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Customer Transactions Research

Customer Transactions Research - Customer LoyaltyMany loyalty measurement initiatives are focused on the overall health of the customer relationship. Rightly so. No one would argue that solid customer relationships aren’t a vital asset to measure and manage. Loyalty in this broadest relationship sense pre-disposes future behaviors that lead to business success. So loyalty measurement programs track specific customer interactions that can be improved to drive loyalty ‘“ e.g., “how would you rate the company’s customer service overall?” But this type of rating sometimes may not be specific enough. Note that it is cumulative, reflecting a customer’s entire experience. Typically, it is not incidental regarding just the most recent experience. Therefore, something more than a relationship survey may be required for particular business objectives.

For example, if we are trying to improve a particular customer touch point, we want to know customers’ recent feelings about it ‘“ “what have you done for me lately.” But a cumulative measure will include all past performance. If someone has had great service for five years, but the last few interactions have been lackluster, the cumulative rating could actually mask the current state of affairs. When the objectives of the research call for it, transaction measurement is the right decision.

First, transaction research is important in its own right. Many customer touch points can be viewed as “processes” and therefore subject to managerial control. Internal metrics are fine toward that end, but we also should let the external customer be the ultimate judge of quality in our process control efforts. With transaction research, we can monitor the service quality of touch point interactions, as seen through customers’ eyes and ensure performance is within certain desired control limits, along the lines of six-sigma.

Second, transaction research is an important follow up to the kind of total relationship measurement described previously. Having identified certain points of customer contact that drive loyalty but need performance improvement relative to competition, transaction research helps dig into such areas in detail, to further diagnose improvement issues, and provide accountability metrics for improvement initiatives. Special research methods can be used. For example, transaction survey metrics can serve as “criterion measures” in an experimental program to improve customer service. Some transaction pre-measurements are taken, preferably in a test market and a control market, then a strategic change initiative is implemented, then some transaction post-measurements are taken to see if customer service actually improved.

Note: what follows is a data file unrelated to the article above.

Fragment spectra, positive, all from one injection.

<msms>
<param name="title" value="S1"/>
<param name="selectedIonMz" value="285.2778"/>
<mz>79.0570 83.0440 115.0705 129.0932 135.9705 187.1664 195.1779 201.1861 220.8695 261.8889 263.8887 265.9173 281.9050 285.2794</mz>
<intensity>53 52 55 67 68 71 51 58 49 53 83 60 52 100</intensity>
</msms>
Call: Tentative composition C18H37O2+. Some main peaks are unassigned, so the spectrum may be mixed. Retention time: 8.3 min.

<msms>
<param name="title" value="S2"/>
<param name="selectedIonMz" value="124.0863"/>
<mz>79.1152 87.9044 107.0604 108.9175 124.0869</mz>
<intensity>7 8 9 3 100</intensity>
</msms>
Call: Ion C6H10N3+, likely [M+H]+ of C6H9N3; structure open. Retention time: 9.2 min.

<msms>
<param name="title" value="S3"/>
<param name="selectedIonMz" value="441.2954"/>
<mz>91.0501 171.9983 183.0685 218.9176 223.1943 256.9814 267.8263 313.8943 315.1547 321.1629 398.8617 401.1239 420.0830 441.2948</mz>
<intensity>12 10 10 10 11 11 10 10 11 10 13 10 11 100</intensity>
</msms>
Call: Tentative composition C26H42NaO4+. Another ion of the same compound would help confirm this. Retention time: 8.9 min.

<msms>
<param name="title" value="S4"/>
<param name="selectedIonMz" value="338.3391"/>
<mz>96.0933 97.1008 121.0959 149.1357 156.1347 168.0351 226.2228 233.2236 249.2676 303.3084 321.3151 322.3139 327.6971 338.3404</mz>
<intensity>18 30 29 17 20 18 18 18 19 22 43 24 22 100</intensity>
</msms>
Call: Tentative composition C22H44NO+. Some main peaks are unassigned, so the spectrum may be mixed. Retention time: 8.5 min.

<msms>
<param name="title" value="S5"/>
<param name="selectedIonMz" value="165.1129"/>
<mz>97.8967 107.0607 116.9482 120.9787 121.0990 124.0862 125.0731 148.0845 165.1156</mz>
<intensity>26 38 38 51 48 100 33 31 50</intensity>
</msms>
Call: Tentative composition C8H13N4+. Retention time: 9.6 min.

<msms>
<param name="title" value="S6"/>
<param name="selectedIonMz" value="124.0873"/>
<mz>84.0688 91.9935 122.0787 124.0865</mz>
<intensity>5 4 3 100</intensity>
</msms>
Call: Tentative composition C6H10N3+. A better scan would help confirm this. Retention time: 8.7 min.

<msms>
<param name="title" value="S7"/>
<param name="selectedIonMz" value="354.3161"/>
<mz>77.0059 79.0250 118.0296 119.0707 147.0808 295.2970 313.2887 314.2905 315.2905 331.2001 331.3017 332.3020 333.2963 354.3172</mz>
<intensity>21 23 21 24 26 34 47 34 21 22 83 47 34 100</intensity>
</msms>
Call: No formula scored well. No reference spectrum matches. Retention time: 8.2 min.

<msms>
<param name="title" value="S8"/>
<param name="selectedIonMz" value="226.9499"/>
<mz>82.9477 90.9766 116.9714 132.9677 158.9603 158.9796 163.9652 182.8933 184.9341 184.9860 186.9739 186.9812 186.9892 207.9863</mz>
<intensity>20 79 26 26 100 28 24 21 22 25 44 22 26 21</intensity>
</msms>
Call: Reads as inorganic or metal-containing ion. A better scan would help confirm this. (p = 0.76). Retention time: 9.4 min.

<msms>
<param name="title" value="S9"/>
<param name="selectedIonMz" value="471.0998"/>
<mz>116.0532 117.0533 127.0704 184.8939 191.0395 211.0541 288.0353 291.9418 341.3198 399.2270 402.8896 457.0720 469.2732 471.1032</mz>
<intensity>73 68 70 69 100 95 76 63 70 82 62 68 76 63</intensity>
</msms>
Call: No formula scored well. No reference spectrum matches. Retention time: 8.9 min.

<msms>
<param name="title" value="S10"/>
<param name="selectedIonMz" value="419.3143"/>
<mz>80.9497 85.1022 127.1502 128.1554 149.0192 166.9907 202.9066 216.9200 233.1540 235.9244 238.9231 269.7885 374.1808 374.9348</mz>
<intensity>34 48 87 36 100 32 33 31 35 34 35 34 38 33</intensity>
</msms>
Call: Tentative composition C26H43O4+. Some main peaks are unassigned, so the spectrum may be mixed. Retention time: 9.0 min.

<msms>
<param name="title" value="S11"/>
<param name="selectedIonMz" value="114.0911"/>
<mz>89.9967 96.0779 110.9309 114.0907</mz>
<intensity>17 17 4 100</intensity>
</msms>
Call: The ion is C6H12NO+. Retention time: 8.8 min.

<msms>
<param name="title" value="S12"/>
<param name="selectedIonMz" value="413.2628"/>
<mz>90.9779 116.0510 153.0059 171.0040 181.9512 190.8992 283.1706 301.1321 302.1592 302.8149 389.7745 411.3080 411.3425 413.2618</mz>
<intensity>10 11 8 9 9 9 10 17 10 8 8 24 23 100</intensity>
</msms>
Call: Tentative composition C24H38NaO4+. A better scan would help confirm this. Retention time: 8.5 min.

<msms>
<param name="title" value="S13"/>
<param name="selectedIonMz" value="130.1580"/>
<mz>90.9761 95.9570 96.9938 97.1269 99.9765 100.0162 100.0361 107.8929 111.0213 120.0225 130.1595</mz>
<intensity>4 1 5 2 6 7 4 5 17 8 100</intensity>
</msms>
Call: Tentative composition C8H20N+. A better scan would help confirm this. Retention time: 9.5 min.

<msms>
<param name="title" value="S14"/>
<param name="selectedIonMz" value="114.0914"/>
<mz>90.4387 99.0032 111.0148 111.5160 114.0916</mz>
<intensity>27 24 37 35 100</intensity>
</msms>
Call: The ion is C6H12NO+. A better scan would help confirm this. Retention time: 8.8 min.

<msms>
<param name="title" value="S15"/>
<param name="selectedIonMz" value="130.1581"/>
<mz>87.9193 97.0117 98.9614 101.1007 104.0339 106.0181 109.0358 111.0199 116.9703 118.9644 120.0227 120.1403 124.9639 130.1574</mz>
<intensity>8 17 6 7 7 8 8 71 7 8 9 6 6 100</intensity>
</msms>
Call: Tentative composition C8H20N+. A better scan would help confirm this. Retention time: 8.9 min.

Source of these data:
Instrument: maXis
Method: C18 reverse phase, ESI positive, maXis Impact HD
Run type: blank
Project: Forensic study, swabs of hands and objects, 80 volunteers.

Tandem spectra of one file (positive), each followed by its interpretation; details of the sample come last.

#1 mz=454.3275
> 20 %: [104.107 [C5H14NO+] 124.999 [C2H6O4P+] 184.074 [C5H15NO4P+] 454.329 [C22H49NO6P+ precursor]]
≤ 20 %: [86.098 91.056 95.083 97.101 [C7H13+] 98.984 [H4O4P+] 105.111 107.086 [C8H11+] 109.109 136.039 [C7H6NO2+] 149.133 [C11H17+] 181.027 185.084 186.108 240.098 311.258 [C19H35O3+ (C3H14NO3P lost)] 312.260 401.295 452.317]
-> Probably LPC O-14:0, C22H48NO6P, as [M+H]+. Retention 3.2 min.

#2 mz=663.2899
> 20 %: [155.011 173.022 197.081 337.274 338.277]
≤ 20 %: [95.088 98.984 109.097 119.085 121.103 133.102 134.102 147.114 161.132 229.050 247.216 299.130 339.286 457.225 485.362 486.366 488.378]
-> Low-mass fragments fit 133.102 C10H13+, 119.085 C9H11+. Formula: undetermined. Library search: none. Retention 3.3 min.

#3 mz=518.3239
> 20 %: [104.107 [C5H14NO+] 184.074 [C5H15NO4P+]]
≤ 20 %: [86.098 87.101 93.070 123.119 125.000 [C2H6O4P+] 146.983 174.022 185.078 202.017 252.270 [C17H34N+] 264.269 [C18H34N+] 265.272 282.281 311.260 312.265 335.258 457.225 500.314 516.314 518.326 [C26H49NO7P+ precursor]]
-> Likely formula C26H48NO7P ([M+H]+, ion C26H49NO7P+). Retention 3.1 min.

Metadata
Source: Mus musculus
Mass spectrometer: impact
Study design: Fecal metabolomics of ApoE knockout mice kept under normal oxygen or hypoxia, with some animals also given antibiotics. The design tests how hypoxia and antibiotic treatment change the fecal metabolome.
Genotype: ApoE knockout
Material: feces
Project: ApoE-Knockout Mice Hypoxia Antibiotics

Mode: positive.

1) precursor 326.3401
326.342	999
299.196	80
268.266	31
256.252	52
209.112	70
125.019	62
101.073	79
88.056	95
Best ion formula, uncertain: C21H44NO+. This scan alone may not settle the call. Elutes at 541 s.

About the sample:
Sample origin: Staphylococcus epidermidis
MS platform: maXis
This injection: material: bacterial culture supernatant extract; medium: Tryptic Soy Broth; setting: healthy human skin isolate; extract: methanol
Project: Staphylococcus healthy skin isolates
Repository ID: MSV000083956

It may be helpful to consider some specifics here. Let’s take a company-managed call center operation. From the customer perspective, there are certain essential components. There is the issue of “access” ‘“ how easy is it to get through, am I put on hold, how long do I have to sit in the cue before I get to the right person or place in the system. Then, there is the issue of “contact” ‘“ do I reach a person or is it a push-button or voice recognition system. If a person assists me, was he or she helpful and courteous, and knowledgeable? Then, there is the matter of “resolution”. Was the issue I called about efficiently brought to closure, preferably in one call? The quality of customer experience on dimensions like that can be attested to only by customers themselves, based on their real and preferably recent experiences. From a company perspective, we must have this kind of specific actionable information to make customer-centric improvements. Measurements are essential to be able to prioritize which elements of the transaction must be improved.

Encounters between the customer and the company impact the health of the customer relationship as a whole. In the extreme, a strongly negative or positive moment of truth can be enough to directly impact customer loyalty. In less extreme cases, the transaction may play an “updating” role. That is, a customer carries a pre-existing perception of the company on something like customer service. When the next customer service encounter happens, the quality of that most recent experience works to “update” the overall customer service impression, either for the good or for the bad. Specific research designs and modeling approaches can be used to quantify this updating and establish the level of influence it has on overall relationship loyalty.

Customers and companies have more channels of contact and communication than ever before. Transactions are proliferating, with many now being electronic. Just like any multi-channel marketing initiative, consistency and quality must exist within and across those channels. To ensure this, and for all the reasons just described, transaction research can help facilitate true customer loyalty. With the CRM movement highlighting the importance of each instance and point of company-customer contact, and with the high execution standards called for by popular improvement philosophies like six-sigma, the growth of transaction research as a powerful tool in customer loyalty management has never been more timely.

By: Doug Grisaffe, Ph.D., Professor of Marketing, University of Texas, Arlington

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